Validity of Anti-Biker Laws Upheld by the High Court

Information on this page was reviewed by a specialist defence lawyer before being published. Click to read more.
Bikies riding at night

The High Court recently dismissed a challenge to the Vicious Lawless Association Disestablishment Act, upholding its validity.

The decision is the latest in a long running saga between the United Motorcycle Council and State governments.

Governments have passed various pieces of legislation aimed at dismantling the operations of motorcycle gangs after a number of violent incidents, including the Sydney Airport brawl in 2009 between members of rival clubs the Hells Angels and Comancheros.

Following a similar brawl on the Gold Coast last year, the Vicious Lawless Association Disestablishment Bill was introduced in October 2013 by the Newman government.

The United Motorcycle Council, which represents 17 motorcycle clubs in Queensland, challenged the legislation contending that it was unconstitutional as it impinges upon freedom of speech and the right to associate.

However, the High Court found that Stefan Kuczborski, a member of the Hells Angels who brought the action, did not have “standing” as he had not been charged with, and had not committed, any offence under the laws.

Essentially, the law says that persons wishing to bring an action in the High Court must have a “special interest” in the subject of the dispute.

The logic behind this is that courts should only attempt to settle disputes between parties where each of them has a “direct stake” in the outcome of the case.

This also prevents courts from becoming clogged by persons wishing to bring about actions in cases which do not directly concern them.

There are no explicit rules to determine standing for the subject legislation, so whether a person will able to bring an action is decided on a case by case basis.

The High Court decision heightens concerns that the laws will be applied in a manner that discriminates unfairly against bikers.

The legislation imposes onerous limitations on persons deemed to be “vicious lawless associates.”

A “vicious lawless associate” is a member of a “relevant organisation” who has committed a “declared offence” in the course of participating in the affairs of the relevant association.

The Act contains a full list of “declared offences,” which range from offences such as affray all the way up to serious sex offences and murder.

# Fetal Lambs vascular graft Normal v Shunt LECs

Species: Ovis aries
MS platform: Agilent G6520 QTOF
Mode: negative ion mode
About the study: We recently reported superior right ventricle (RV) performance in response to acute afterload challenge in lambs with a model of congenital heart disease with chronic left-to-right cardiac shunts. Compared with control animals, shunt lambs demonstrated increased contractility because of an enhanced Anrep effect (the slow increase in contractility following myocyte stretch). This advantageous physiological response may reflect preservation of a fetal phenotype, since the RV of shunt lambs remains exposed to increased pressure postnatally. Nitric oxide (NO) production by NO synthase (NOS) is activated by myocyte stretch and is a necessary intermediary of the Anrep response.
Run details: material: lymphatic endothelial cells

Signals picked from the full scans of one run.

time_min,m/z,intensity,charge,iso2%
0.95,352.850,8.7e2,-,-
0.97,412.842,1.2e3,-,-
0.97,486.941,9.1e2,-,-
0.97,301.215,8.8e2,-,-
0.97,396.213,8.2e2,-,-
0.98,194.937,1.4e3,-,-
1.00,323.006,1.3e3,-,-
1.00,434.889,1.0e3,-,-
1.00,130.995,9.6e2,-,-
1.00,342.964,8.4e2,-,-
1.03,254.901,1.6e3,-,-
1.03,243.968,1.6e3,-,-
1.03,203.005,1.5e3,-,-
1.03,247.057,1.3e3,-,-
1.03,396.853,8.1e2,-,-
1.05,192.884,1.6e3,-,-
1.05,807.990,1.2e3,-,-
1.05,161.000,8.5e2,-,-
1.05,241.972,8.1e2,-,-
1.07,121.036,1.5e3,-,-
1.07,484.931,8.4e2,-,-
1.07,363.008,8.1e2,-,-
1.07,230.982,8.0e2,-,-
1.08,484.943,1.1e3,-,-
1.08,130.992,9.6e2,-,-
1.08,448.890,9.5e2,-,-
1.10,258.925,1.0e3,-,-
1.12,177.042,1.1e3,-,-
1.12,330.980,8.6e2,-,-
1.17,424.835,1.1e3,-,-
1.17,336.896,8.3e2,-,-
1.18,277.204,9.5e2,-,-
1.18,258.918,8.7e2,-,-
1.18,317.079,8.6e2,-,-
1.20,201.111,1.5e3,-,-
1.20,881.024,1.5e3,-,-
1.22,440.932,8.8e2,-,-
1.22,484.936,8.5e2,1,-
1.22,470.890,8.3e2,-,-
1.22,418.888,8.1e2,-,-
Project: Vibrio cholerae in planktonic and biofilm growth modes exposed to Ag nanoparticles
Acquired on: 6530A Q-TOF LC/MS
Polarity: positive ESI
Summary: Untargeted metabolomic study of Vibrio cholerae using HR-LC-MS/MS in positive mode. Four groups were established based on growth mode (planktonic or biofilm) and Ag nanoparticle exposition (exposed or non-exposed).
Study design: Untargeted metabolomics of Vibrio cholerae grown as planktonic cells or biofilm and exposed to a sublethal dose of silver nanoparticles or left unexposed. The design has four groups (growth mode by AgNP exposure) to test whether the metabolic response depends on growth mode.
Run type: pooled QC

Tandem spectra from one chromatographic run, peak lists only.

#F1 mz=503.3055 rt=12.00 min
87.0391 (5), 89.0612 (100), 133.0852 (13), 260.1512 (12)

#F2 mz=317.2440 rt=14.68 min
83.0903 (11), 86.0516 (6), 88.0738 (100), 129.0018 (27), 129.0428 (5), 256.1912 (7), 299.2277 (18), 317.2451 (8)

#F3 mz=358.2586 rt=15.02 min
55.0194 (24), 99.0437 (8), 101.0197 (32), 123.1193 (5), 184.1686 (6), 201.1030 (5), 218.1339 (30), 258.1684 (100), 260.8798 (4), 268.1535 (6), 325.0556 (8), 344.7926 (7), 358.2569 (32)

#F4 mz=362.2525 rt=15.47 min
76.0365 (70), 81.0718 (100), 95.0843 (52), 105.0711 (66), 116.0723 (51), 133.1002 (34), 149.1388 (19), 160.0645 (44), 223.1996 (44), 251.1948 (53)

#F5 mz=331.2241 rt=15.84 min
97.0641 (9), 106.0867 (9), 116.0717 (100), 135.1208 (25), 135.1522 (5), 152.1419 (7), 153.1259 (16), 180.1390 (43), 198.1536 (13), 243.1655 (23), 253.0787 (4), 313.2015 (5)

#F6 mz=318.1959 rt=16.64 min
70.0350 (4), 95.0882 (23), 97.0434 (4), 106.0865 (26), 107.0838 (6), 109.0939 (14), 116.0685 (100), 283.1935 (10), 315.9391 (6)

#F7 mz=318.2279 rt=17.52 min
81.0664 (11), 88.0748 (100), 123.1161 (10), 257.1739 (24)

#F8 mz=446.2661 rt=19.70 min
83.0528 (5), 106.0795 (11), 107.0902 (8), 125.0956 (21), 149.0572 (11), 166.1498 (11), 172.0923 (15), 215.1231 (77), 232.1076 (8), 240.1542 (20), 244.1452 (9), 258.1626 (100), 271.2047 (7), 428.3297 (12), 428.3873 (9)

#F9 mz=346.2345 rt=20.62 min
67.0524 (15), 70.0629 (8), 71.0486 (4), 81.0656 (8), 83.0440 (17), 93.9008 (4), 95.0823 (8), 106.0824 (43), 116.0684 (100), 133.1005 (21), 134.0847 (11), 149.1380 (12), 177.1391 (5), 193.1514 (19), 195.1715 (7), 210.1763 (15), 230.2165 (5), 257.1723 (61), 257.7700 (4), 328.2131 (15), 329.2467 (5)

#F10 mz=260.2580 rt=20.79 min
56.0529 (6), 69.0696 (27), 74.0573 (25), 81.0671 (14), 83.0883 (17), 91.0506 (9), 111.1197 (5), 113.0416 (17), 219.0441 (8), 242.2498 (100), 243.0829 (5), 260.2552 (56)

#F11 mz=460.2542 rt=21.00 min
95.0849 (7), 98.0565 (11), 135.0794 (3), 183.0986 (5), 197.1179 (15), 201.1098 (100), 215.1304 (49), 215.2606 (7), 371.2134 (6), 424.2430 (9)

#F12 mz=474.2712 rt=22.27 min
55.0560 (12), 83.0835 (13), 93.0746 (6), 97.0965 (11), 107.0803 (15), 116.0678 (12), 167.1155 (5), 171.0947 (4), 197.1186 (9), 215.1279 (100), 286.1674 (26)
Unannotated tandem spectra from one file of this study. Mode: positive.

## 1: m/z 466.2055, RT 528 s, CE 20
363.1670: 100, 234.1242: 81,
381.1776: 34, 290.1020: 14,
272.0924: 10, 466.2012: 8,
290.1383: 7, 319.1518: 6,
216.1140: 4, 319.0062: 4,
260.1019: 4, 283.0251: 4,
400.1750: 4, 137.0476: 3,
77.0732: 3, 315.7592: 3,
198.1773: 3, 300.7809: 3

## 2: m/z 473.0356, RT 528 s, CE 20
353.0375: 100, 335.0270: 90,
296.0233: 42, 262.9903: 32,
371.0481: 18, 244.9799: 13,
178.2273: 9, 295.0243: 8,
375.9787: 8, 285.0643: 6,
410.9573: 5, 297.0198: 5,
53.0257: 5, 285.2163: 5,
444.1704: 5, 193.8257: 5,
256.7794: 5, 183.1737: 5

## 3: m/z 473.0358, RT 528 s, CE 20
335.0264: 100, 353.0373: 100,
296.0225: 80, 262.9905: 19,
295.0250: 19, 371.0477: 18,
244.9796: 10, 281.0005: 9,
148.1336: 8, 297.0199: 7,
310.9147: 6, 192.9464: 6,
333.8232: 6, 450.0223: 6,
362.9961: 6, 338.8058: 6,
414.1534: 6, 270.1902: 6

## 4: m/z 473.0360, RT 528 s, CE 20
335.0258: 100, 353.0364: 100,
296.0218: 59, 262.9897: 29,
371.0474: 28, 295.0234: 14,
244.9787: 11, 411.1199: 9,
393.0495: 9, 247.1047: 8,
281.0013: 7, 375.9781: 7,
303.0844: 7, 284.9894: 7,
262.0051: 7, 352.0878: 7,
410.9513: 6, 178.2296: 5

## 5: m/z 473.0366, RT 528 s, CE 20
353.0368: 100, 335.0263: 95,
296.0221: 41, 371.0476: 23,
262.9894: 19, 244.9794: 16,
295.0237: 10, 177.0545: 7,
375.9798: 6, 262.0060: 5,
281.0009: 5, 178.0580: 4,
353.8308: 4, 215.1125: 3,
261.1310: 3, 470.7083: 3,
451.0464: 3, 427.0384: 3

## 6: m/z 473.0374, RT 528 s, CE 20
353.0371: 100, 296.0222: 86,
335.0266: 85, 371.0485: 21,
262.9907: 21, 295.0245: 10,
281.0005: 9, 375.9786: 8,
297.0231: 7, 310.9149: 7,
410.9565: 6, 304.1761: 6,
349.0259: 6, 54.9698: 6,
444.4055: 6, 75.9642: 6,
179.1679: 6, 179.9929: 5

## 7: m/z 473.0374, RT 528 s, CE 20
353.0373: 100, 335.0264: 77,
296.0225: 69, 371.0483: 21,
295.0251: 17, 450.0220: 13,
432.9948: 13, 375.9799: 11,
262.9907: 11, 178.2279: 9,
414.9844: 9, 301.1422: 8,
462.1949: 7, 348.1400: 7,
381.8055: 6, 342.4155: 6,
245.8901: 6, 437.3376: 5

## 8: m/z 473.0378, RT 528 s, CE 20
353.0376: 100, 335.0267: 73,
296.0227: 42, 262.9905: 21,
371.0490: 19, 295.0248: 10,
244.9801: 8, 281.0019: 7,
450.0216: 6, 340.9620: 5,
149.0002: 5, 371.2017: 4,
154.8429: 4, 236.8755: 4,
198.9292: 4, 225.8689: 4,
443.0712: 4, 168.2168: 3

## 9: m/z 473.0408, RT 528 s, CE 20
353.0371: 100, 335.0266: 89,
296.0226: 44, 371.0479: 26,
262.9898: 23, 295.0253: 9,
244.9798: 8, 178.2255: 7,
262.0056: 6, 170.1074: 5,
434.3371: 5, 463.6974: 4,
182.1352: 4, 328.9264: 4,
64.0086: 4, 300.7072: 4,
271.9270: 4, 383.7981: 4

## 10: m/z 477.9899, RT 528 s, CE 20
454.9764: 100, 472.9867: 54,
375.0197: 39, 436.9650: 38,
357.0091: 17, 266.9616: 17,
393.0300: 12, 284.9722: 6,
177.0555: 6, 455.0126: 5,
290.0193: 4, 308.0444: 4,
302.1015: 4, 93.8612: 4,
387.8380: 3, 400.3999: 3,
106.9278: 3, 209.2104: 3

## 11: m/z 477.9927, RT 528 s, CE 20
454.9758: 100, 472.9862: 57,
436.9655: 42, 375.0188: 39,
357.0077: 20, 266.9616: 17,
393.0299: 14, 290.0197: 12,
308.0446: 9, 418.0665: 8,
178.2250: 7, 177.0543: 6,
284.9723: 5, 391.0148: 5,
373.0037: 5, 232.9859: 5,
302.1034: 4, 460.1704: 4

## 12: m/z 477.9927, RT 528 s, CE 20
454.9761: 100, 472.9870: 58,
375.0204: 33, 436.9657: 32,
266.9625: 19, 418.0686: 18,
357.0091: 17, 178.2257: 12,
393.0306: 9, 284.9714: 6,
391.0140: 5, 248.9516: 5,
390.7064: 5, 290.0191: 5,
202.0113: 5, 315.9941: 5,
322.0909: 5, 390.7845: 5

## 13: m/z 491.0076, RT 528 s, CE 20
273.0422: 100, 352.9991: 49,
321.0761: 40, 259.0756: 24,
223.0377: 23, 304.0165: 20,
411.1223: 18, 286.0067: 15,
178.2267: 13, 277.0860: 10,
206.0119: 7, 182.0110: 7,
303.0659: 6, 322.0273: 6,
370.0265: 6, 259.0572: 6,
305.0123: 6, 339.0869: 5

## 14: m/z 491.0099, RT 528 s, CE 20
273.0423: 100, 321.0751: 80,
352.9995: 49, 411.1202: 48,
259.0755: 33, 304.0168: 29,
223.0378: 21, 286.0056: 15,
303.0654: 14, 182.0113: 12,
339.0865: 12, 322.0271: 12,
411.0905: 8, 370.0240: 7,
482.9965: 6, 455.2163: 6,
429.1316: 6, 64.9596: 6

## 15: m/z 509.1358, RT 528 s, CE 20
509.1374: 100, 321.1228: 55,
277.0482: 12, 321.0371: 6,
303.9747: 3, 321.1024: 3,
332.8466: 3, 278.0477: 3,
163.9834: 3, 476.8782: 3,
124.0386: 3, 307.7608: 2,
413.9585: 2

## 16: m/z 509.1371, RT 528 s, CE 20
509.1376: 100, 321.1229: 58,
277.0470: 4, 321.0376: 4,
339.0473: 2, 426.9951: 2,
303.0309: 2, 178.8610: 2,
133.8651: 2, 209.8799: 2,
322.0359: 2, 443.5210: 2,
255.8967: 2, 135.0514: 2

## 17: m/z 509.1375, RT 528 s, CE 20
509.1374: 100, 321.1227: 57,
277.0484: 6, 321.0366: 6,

A “relevant association” is simply any organisation, club or group of three or more persons – whether or not the association engages in illegal activity.

The term isn’t only limited to biker clubs – the new laws are so broad that they capture any type of group or organisation, even sports groups and other community clubs.

Under the Act, persons deemed to be vicious lawless associates are subject to onerous penalties and provisions.

For example, where a vicious lawless associate is found guilty of a “declared offence,” the court must impose a mandatory 15 years imprisonment on top of the penalty for that offence.

There are no provisions under the Act for these harsh sentences to be reduced or mitigated in any way.

This is despite offences such as affray (which is a “declared offence” under the Act) which are generally dealt with by non-custodial measures such as good behaviour bonds and community service orders.

Furthermore, vicious lawless associates are not eligible for parole at any time during the mandatory sentence.

This means that they will serve the whole of a sentence imposed by a court in prison.

These are obviously onerous measures which will have a devastating impact on persons convicted under the new regime, as well as their loved ones.

There have also been concerns that the legislation stigmatises bikies by deeming them “vicious lawless associates” – a term which many feel carries negative connotations.

Indeed, the High Court on Friday criticised the wording of the legislation, labelling it “rhetoric.”

However, aside from this criticism, the Court upheld the legislation and considered its provisions a valid exercise of court power.

Therefore, despite the concerns of the public and affected organisations, it seems that the legislation is here to stay for now – although various motorcycle clubs have vowed to continue fighting the laws.

Last updated on

Receive all of our articles weekly


Ugur Nedim

Ugur Nedim

Ugur Nedim is an Accredited Criminal Law Specialist with 25 years of experience as a Criminal Defence Lawyer. He is the Principal of Sydney Criminal Lawyers®.

Your Opinion Matters